Eating My Way Through Istanbul

Ruth Marie Landry
December 10, 2015

There is so much to say about Istanbul, so much I loved, and so much that changed from day to day. The only thing that stayed the same was my constant state of bloatness from eating anything that I found in front of me. Here is a shortlist of my favorites. It is by no means comprehensive.

1. Turkish delight

You will be able to find Turkish delight on seemingly every corner. In the Spice Bazaar, store owners would call to us, asking the “Spice Girls” to come into their shop, or calling us by other celebrity’s names. My favorite was “We have everything in this store except customers!” although we rarely heard that. Every store seemed to have Turkish delight. My favorite was the rose flavor, but honestly every single one of them was incredibly good.

2. Lokma

These are like little donuts in a honey sauce with cinnamon. They’re sold by street vendors and I think I cried a little the first time I ate them. They are very light and so cheap.

3. Baklava

I mean, obviously. But to be honest, baklava is a little too rich for me. I can eat maybe one before I’m too full to continue. Nonetheless, many times on the trip I managed to.

4. Roasted Chestnuts

I had never had these before, and my idea of what they were was totally wrong. I thought they would be crispy but they are very soft. They aren’t my favorite, and when I bought them a second time I regretted it, because I wanted more room in my stomach for other treats. 

5. Street Juice

Fresh squeezed pomegranate and orange juice. The look like beautiful gems lined up on the streets. I probably drank more pomegranate juice than water on this trip.

6. Kofta

These are Turkish meatballs. They come with spices and some sort of spicy sauce that I will try to find in Baltimore as soon as I get back to Hopkins. I got these an embarrassing amount of times and I have absolutely no regrets about that. 

7. Salep

Apparently this drink is made of orchard roots. A friend on my program described the taste as “oatmeal without oats.” To me it sort of tasted like a liquid churro. Basically, it is an oddly think, milky drink with cinnamon. It’s served warm. I tried this delicious drink for the first time at the Hagia Sophia.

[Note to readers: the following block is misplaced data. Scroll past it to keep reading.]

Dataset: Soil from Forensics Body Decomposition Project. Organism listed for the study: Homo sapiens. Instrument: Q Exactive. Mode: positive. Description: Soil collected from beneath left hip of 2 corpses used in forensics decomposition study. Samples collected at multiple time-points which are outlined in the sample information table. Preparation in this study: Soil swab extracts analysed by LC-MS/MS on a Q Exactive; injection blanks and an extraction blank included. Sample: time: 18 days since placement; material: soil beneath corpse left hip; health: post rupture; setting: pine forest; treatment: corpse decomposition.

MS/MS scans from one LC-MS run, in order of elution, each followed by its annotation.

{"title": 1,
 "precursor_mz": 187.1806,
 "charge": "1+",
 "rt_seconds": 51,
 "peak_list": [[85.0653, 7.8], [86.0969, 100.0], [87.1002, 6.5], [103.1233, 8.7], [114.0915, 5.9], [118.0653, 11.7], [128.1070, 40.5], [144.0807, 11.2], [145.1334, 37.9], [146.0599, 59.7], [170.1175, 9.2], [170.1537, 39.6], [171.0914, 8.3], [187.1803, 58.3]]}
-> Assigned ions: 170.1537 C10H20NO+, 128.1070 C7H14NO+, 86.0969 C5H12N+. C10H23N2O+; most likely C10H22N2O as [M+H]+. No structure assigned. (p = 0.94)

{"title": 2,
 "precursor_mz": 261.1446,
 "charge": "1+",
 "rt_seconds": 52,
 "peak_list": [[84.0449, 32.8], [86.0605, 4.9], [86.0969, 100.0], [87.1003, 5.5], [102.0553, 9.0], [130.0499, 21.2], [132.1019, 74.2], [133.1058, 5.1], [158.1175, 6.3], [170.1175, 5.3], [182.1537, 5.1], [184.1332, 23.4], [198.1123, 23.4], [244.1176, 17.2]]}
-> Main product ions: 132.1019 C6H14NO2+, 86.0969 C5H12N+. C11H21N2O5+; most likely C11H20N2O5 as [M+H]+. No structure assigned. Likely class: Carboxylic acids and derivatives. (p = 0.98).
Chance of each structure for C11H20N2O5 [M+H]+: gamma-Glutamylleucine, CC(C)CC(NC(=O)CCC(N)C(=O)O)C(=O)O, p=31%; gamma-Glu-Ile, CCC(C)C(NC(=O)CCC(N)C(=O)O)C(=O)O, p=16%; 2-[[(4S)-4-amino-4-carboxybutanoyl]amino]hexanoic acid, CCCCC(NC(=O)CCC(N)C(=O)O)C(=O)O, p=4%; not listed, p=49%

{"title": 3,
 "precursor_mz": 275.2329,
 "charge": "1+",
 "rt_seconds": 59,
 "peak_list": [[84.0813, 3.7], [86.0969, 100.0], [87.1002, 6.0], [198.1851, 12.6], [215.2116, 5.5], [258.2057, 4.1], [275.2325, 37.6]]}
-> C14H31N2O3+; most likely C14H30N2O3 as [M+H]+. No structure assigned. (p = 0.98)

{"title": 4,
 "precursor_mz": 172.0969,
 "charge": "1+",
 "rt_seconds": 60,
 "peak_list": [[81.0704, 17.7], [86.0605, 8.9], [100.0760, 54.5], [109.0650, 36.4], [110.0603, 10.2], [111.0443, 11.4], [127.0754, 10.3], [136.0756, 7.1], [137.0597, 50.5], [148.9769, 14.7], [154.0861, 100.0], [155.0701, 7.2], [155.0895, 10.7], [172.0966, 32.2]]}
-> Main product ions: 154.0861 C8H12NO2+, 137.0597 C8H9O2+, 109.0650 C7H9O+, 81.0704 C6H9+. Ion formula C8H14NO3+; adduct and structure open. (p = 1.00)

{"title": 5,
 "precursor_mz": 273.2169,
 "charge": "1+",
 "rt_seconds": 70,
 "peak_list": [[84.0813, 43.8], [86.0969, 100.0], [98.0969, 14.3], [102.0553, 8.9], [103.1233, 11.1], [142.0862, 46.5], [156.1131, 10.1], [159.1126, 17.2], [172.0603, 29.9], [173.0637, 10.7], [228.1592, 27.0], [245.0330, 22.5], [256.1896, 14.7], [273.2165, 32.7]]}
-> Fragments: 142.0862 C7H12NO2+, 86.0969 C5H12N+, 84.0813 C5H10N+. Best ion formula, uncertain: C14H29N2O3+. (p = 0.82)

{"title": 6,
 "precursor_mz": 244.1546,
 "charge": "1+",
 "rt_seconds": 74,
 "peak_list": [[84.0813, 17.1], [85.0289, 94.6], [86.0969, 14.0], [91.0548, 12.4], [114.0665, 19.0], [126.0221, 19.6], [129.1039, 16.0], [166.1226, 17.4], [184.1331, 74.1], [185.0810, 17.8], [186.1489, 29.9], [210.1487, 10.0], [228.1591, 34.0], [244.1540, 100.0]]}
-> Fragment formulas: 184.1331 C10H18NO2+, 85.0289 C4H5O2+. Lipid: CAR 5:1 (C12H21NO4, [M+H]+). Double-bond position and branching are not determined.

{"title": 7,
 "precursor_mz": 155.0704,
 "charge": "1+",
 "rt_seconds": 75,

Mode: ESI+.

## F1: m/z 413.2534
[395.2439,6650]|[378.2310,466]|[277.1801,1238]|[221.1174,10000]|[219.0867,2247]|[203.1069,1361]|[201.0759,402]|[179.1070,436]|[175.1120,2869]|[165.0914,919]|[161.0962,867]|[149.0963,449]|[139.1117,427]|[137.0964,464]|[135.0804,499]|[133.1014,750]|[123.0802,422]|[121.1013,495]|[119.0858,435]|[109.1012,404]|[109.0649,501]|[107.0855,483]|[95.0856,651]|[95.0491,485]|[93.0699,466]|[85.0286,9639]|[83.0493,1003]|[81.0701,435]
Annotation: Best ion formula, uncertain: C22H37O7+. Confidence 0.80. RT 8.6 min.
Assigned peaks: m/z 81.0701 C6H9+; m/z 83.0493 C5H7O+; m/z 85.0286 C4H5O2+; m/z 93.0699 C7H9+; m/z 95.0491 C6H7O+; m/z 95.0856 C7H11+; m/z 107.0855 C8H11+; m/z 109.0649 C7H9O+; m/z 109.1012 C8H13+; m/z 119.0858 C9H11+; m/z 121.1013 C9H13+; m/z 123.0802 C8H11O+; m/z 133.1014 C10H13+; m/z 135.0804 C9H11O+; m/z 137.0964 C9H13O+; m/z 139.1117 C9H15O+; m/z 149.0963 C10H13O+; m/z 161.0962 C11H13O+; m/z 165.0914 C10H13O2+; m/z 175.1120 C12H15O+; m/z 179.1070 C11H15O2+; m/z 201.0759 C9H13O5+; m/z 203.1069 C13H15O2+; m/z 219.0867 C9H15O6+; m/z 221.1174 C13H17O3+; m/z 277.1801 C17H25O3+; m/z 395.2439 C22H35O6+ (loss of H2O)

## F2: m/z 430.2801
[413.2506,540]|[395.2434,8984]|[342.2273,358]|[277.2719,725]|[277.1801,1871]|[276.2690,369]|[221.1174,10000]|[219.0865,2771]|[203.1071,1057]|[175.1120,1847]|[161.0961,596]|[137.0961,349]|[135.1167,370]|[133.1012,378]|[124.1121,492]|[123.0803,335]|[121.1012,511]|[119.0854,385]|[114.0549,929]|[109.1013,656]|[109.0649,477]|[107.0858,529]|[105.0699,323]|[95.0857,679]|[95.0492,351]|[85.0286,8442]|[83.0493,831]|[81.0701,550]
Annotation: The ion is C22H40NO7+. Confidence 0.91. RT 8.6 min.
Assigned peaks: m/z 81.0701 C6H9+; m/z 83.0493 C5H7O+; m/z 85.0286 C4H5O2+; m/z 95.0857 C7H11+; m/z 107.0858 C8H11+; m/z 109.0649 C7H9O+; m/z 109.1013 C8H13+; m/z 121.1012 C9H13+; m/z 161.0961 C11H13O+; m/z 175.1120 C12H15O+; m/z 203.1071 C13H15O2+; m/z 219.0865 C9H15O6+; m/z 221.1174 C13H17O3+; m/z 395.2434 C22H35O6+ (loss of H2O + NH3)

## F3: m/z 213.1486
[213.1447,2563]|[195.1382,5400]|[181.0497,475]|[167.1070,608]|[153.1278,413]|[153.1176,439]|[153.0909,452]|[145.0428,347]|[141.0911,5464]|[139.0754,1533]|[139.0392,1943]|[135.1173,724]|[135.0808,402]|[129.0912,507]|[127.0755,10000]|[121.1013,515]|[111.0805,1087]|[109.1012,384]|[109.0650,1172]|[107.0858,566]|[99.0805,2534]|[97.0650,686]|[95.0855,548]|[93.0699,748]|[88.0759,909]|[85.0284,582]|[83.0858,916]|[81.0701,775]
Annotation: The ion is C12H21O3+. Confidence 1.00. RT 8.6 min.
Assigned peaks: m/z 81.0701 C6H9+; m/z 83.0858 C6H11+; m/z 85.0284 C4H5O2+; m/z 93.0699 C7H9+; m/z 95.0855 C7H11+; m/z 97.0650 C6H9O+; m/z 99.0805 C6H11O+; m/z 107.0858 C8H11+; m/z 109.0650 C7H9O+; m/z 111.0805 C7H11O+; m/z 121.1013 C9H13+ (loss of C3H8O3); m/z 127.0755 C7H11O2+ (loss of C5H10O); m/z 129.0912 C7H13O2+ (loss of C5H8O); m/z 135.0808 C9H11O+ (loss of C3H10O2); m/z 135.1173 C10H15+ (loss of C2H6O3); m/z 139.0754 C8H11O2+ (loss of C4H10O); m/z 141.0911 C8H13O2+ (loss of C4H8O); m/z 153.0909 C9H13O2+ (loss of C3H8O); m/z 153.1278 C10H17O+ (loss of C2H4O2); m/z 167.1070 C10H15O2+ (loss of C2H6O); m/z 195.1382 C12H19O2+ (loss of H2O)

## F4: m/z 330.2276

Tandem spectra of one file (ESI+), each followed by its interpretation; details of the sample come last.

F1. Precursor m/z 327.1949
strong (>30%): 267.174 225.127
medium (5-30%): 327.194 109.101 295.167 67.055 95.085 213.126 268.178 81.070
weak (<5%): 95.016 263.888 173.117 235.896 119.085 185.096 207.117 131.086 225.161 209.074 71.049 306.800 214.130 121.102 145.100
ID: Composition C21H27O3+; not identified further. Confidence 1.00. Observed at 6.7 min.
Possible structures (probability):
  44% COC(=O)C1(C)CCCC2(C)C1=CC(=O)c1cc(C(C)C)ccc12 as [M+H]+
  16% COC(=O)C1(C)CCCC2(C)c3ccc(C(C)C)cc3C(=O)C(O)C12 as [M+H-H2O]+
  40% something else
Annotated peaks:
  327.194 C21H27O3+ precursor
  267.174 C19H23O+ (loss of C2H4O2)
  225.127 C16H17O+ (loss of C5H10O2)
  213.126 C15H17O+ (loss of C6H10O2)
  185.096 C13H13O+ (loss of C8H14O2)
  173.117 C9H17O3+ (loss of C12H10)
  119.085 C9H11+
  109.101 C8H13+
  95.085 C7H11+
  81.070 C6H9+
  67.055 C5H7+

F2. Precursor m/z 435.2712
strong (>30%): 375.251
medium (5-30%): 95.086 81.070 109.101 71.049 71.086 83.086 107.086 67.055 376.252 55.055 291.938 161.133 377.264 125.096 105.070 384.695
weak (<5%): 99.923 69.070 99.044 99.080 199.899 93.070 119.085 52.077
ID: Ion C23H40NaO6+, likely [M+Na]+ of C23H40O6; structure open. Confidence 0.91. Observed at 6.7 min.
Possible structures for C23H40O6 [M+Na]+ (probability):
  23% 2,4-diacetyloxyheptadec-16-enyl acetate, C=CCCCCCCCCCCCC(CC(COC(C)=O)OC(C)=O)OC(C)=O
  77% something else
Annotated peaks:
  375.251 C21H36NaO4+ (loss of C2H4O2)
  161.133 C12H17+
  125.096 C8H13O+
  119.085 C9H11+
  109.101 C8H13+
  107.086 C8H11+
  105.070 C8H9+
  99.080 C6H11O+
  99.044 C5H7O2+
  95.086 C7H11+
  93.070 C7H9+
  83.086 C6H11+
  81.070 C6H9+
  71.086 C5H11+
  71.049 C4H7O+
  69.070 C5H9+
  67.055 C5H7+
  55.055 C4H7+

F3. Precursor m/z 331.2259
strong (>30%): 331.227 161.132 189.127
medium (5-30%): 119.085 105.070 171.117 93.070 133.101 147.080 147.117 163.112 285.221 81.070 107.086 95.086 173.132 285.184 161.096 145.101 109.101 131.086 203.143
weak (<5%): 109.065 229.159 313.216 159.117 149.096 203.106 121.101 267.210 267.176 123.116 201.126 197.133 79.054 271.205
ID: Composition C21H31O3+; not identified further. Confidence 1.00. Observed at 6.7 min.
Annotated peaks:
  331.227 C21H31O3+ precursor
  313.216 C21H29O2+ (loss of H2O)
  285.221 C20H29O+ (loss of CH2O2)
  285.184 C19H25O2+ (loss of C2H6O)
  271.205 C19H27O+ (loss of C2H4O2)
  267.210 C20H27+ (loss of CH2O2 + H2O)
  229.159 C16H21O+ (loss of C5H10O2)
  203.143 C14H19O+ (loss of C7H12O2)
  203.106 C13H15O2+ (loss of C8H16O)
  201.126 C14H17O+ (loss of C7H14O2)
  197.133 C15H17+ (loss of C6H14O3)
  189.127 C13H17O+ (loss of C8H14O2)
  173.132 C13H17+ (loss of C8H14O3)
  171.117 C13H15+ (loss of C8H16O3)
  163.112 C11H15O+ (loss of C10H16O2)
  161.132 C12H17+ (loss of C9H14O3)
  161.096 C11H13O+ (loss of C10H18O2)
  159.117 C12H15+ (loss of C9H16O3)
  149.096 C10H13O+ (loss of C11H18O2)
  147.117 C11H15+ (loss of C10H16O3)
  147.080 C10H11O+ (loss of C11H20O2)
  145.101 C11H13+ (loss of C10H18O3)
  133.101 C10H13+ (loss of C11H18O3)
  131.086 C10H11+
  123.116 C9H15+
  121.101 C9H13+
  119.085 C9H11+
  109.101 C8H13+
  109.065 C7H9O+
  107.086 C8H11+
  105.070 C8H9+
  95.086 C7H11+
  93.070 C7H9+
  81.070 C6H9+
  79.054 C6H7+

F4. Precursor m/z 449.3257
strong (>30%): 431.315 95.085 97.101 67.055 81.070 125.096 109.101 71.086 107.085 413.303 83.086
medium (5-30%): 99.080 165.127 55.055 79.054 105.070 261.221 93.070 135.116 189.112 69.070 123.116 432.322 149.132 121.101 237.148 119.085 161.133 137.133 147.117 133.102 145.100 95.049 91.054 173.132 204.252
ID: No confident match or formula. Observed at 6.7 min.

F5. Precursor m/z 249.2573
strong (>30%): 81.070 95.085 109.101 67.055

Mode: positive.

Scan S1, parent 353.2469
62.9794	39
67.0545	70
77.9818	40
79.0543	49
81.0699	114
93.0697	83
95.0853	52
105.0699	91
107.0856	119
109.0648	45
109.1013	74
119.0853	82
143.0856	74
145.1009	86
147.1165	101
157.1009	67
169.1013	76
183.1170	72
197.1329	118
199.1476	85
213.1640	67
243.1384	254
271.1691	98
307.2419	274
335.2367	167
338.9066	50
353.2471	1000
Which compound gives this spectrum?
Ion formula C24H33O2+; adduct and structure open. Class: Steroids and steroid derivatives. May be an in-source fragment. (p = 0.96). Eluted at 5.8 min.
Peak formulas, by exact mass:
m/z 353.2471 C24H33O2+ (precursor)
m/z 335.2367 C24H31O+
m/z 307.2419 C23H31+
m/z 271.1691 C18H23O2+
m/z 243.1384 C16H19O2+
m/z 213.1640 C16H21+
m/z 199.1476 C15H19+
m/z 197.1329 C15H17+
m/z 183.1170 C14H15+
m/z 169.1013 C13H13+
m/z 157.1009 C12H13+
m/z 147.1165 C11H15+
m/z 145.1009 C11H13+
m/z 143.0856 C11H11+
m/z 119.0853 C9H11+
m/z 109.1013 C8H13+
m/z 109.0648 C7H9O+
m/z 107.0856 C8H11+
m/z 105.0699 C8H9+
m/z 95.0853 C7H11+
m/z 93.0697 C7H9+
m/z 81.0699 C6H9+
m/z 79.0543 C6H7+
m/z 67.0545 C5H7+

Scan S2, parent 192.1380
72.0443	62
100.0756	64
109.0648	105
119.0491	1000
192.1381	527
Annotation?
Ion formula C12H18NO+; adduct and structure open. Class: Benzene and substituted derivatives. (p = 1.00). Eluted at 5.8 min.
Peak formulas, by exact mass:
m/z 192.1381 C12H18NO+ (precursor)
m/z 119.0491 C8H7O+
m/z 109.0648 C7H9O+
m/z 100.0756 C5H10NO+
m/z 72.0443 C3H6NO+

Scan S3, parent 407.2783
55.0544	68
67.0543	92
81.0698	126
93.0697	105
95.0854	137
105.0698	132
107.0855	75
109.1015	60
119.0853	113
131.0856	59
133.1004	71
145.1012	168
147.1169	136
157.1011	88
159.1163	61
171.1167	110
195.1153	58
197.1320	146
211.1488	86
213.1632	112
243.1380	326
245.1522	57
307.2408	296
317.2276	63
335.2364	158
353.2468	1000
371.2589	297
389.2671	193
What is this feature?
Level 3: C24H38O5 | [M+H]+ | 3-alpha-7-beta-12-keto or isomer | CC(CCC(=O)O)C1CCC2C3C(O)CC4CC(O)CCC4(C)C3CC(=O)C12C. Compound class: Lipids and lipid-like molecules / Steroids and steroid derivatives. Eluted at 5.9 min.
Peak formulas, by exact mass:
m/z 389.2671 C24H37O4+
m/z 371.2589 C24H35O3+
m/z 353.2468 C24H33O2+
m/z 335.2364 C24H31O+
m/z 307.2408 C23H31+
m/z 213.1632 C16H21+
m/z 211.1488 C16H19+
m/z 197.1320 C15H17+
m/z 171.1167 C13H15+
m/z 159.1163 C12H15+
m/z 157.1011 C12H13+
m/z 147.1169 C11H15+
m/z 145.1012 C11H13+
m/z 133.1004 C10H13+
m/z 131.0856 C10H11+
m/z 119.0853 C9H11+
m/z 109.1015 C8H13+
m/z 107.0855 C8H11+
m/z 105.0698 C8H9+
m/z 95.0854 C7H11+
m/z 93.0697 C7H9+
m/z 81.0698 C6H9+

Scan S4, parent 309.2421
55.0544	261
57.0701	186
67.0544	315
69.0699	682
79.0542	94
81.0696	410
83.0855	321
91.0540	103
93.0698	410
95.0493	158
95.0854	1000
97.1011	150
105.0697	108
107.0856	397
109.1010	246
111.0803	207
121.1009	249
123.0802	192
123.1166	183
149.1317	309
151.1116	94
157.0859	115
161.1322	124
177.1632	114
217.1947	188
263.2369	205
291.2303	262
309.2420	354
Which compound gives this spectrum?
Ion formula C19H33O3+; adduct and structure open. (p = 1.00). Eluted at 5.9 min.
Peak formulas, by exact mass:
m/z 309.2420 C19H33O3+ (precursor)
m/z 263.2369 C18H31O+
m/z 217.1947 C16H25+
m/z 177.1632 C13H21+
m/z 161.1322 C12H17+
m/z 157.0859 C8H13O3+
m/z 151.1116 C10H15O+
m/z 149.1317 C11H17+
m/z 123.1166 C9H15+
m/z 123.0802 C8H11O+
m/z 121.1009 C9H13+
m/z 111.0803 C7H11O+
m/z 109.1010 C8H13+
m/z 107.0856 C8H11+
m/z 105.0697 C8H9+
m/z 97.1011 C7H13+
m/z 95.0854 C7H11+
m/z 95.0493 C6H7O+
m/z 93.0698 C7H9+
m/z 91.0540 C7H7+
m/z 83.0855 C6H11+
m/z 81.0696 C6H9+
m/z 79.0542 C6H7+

8. Turkish coffee

If I'm being honest, Turkish coffee isn’t too great. It is rather bitter and about half of any mug is just grinds. That being said, I don't really like coffee anyway--it makes me too jittery. At the end you can read your fortune though, which is pretty fun. None of us were particularly good at fortune telling, but the owner of a pillow shop once sat down with us and saw in Maya's coffee grinds that she was in the midst of emotional turmoil. She didn't seem to think this was accurate.

9. Cay

Maybe I’m biased because I love tea, but Turkish tea is incredible. A lot of restaurants will give you free tea at the end of your meal. With a little bit of sugar, it is always welcome. Definitely try rose hip tea too! My favorite evening in Istanbul was spent drinking tea and watching the sun set over the Bosphorus, Hagia Sophia and Blue Mosque on a roof top cafe.

I could write this list for forever, but honestly everything tastes good and you should just enjoy all. I think I might have eatten more in Istanbul than I have eatten in the rest of the semester. 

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Ruth Marie Landry

<p>Ruth Marie Landry is a junior majoring in the Writing Seminars at the Johns Hopkins University in Baltimore, MD. On campus, she works in the library and as a tutor for high school students. She is also a DJ for WJHU (Johns Hopkins&#39; only student radio station) and the co-founder and co-editor-in-chief of Vector Magazine, an online literary magazine. While growing up in New Orleans, she developed a love for spicy food, dancing to live music, and long, poorly planned road trips. Ruth enjoys big cities, Sphynx cats and Brutalist architecture.</p>

2015 Fall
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Johns Hopkins University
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